Sensor Wars!

by Larry Emmott on February 3, 2011

in Radiography

PSP vs. Sensor:

In my experience most dentists choosing digital x-ray systems are moving toward sensor systems like the one shown here and away from the PSP systems. For some back ground PSP refers to “Photo Stimuable Phosphor” sometimes the system is called “Phosphor Storage Plates”. But whatever the name it refers to the indirect digital x-ray system that uses a scanner. The best example of this is ScanX.

However I recently ran into a staff member who strongly preferred the PSP system over a sensor. I asked Dr. Adam Chen the Director of Clinical Operations for XDR Radiography about this. In his position with XDR he interacts with many dental practices and dental team members which gives him a broad perspective on the topic. Here is what he had to say.

“We humans are creatures of habit; so naturally the film like PSP would be the first preference due to handling characteristics similar to film. For any change to our usual way of doing things, one must first analyze the purpose of applying a new technology. One must ask if the new technology will improve the efficiency, accuracy, work flow, and the economics of any process.

First, the PSP user does not have the immediacy of feedback a corded direct digital sensor will give. When common radiographic errors occur; like cone cuts, patient movement, and geometric distortion; these errors will be obvious with the direct digital sensor as soon as the image is displayed just seconds after the x-ray exposure. Conversely, these errors will not be detected until the entire PSP exam has been scanned minutes after the event.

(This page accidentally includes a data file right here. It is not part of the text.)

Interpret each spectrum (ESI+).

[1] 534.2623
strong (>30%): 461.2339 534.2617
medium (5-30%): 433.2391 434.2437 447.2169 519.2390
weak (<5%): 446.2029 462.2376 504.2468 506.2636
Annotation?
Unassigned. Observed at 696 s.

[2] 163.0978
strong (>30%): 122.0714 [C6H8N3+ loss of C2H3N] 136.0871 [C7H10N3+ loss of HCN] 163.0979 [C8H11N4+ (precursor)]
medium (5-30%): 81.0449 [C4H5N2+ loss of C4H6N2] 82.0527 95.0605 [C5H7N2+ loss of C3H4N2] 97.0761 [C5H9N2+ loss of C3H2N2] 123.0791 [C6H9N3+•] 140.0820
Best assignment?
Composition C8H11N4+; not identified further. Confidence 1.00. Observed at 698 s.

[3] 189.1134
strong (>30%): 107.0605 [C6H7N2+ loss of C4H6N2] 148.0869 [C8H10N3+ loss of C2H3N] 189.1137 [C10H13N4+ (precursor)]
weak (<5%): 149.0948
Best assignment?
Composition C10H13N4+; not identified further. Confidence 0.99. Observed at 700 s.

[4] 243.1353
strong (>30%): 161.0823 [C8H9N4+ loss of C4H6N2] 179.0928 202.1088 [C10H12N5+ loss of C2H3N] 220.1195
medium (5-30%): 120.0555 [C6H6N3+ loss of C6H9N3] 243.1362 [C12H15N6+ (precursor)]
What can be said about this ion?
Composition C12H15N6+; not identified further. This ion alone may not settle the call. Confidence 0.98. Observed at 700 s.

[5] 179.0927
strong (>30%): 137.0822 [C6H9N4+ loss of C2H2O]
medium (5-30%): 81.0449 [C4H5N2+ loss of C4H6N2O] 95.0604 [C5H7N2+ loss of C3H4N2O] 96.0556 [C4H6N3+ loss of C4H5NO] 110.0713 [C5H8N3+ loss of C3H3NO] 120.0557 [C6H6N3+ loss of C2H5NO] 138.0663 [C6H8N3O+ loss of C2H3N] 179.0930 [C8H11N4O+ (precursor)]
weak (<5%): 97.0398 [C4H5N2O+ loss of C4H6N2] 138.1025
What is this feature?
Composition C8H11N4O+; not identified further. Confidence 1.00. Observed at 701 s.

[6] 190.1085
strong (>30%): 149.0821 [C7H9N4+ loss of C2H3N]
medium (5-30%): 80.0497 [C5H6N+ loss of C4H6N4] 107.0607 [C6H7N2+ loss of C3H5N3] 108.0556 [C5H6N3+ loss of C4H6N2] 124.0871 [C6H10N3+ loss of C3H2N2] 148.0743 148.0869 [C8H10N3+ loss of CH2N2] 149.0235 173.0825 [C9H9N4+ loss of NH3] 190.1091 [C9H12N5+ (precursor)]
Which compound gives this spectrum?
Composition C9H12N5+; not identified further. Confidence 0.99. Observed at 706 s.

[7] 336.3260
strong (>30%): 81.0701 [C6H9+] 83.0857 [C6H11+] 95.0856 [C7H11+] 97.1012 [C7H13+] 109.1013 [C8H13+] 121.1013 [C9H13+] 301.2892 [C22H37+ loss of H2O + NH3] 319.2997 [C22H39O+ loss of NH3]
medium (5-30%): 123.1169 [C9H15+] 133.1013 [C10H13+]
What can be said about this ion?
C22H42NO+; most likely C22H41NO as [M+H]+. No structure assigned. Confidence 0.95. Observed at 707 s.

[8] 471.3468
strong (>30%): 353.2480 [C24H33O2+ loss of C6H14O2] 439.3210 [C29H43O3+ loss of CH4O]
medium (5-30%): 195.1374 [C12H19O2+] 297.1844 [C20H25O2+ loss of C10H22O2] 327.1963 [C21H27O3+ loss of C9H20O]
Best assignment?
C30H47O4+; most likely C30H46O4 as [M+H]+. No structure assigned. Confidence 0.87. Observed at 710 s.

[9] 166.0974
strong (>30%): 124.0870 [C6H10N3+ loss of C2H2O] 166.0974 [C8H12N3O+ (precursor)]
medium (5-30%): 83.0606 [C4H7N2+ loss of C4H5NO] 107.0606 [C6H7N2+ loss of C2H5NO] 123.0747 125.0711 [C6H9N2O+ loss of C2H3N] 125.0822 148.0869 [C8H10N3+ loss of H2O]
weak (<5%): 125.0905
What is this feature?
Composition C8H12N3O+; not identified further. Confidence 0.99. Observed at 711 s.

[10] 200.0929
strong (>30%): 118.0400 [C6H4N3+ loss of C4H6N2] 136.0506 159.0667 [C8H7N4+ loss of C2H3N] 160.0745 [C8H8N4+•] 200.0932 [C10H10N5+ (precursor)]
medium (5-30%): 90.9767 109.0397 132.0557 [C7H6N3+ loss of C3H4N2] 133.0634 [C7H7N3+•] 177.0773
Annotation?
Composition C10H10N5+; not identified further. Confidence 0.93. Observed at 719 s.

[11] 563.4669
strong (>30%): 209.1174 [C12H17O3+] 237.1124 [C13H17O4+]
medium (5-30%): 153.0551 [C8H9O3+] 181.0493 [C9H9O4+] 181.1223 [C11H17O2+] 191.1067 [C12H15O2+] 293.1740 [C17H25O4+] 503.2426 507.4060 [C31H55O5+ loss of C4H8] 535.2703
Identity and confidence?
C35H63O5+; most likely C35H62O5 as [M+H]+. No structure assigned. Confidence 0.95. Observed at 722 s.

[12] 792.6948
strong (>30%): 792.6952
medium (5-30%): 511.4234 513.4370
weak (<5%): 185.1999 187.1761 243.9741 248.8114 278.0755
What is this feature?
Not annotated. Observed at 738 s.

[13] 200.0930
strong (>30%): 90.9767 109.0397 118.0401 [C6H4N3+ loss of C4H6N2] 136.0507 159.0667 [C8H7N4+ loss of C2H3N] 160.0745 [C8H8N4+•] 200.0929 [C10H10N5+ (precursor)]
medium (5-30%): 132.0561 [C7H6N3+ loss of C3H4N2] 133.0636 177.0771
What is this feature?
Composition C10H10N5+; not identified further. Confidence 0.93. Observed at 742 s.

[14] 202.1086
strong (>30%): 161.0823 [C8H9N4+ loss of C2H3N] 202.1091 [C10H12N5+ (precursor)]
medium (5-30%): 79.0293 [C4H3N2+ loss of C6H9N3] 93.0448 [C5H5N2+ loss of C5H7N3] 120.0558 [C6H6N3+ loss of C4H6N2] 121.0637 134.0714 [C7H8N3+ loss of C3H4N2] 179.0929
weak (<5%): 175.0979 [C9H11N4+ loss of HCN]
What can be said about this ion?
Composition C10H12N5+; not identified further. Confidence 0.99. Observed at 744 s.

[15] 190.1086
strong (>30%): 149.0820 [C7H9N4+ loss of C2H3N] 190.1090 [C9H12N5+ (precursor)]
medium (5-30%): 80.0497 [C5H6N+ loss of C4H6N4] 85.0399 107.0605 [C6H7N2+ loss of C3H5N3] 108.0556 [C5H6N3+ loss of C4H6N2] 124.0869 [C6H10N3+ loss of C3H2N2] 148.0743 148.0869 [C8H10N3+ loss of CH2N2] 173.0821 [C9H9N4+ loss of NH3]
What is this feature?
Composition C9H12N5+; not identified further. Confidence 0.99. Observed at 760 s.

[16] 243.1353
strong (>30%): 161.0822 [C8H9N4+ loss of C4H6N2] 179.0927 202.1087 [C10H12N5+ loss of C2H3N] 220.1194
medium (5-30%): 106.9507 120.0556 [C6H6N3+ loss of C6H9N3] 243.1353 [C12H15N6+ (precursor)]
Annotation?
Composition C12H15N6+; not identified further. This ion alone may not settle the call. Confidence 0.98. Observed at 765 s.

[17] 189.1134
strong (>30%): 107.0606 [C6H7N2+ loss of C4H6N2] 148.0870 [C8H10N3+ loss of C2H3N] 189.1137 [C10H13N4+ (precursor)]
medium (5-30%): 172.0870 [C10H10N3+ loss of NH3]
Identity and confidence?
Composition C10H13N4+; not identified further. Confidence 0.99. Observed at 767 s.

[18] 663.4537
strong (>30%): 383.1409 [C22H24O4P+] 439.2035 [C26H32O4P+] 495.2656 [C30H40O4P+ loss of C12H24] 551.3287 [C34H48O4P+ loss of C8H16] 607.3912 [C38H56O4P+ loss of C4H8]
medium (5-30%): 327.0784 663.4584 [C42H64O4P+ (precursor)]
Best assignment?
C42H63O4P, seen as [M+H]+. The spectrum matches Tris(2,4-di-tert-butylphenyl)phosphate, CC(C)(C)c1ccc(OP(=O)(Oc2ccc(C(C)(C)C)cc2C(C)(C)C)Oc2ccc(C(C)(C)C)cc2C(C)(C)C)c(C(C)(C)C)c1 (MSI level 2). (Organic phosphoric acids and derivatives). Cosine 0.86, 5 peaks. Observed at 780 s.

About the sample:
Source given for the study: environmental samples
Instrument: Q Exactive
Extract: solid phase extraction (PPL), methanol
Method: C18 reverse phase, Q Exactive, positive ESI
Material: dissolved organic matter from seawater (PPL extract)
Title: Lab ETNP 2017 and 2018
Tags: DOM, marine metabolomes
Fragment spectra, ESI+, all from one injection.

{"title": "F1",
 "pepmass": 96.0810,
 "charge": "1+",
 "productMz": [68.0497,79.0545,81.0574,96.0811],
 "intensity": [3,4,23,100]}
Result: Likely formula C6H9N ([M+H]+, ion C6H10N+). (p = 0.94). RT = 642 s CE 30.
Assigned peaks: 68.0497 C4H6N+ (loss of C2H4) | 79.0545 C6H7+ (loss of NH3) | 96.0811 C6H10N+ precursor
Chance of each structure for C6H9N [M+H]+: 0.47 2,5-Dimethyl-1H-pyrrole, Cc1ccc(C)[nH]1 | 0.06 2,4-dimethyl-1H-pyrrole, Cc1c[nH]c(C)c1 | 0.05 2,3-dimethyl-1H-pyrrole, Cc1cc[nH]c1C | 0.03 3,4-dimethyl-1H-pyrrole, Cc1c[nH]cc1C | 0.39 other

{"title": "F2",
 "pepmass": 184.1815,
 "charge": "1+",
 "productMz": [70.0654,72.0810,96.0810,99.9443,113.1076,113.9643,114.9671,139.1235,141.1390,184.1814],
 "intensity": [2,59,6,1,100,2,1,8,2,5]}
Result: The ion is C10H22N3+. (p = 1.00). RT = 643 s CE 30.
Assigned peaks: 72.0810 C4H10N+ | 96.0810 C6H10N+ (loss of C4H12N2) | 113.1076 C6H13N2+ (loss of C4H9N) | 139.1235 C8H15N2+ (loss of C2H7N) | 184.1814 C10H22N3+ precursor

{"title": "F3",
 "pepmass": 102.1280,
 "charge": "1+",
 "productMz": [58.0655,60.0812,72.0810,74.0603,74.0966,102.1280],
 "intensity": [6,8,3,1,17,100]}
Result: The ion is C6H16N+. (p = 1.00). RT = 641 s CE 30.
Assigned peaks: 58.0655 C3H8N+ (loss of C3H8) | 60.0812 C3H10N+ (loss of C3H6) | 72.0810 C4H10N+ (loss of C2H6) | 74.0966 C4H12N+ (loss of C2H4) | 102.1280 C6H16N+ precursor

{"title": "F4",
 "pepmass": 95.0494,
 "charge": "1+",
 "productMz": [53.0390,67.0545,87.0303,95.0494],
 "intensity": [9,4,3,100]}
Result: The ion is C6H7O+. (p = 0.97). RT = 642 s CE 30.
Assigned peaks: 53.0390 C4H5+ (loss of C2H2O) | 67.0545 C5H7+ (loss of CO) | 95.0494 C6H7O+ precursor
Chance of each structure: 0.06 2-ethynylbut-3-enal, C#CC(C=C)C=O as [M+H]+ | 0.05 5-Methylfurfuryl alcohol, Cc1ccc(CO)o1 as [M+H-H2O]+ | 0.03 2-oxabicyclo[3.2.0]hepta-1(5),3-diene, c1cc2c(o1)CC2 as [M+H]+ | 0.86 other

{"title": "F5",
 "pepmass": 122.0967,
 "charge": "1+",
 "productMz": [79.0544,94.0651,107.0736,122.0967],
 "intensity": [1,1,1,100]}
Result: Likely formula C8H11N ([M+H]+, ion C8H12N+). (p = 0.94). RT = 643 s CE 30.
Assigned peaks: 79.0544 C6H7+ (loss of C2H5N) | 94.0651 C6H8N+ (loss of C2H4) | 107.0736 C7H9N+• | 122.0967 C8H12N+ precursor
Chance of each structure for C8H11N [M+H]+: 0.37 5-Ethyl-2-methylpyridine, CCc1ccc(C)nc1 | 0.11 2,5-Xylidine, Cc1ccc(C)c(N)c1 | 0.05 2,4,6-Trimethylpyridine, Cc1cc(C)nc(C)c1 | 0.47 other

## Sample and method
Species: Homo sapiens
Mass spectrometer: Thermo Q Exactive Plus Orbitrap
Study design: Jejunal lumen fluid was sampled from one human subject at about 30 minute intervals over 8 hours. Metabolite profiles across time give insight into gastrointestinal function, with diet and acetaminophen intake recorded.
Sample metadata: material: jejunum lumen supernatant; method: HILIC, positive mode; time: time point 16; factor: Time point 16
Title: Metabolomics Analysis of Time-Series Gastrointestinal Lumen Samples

Second, In terms of user ergonomics, the direct digital sensor provides a more efficient workflow, and therefore is easier to use.  For instance, when capturing an FMX, the radiographic images in the layout are automatically displayed in the correct corresponding position in the layout, in the correct orientation without any additional user input.  For the same to occur with a PSP scanner, the user must first label all the PSP plates in some type of sequential order, next, the user must take the FMX in the same order, and then lastly the user must scan the PSP plates in the same sequential order for the images to be displayed properly.

A planar direct digital sensor allows the imaging software to use mathematic algorithms to scale an image in one or two preferred directions. Alternatively, as in XDR, the ability to un-distort an elongated image.

In terms of durability, the direct digital sensor will not have the limited life span and degradation of image quality the PSP will exhibit when the surface scratches and or creasing from bending.”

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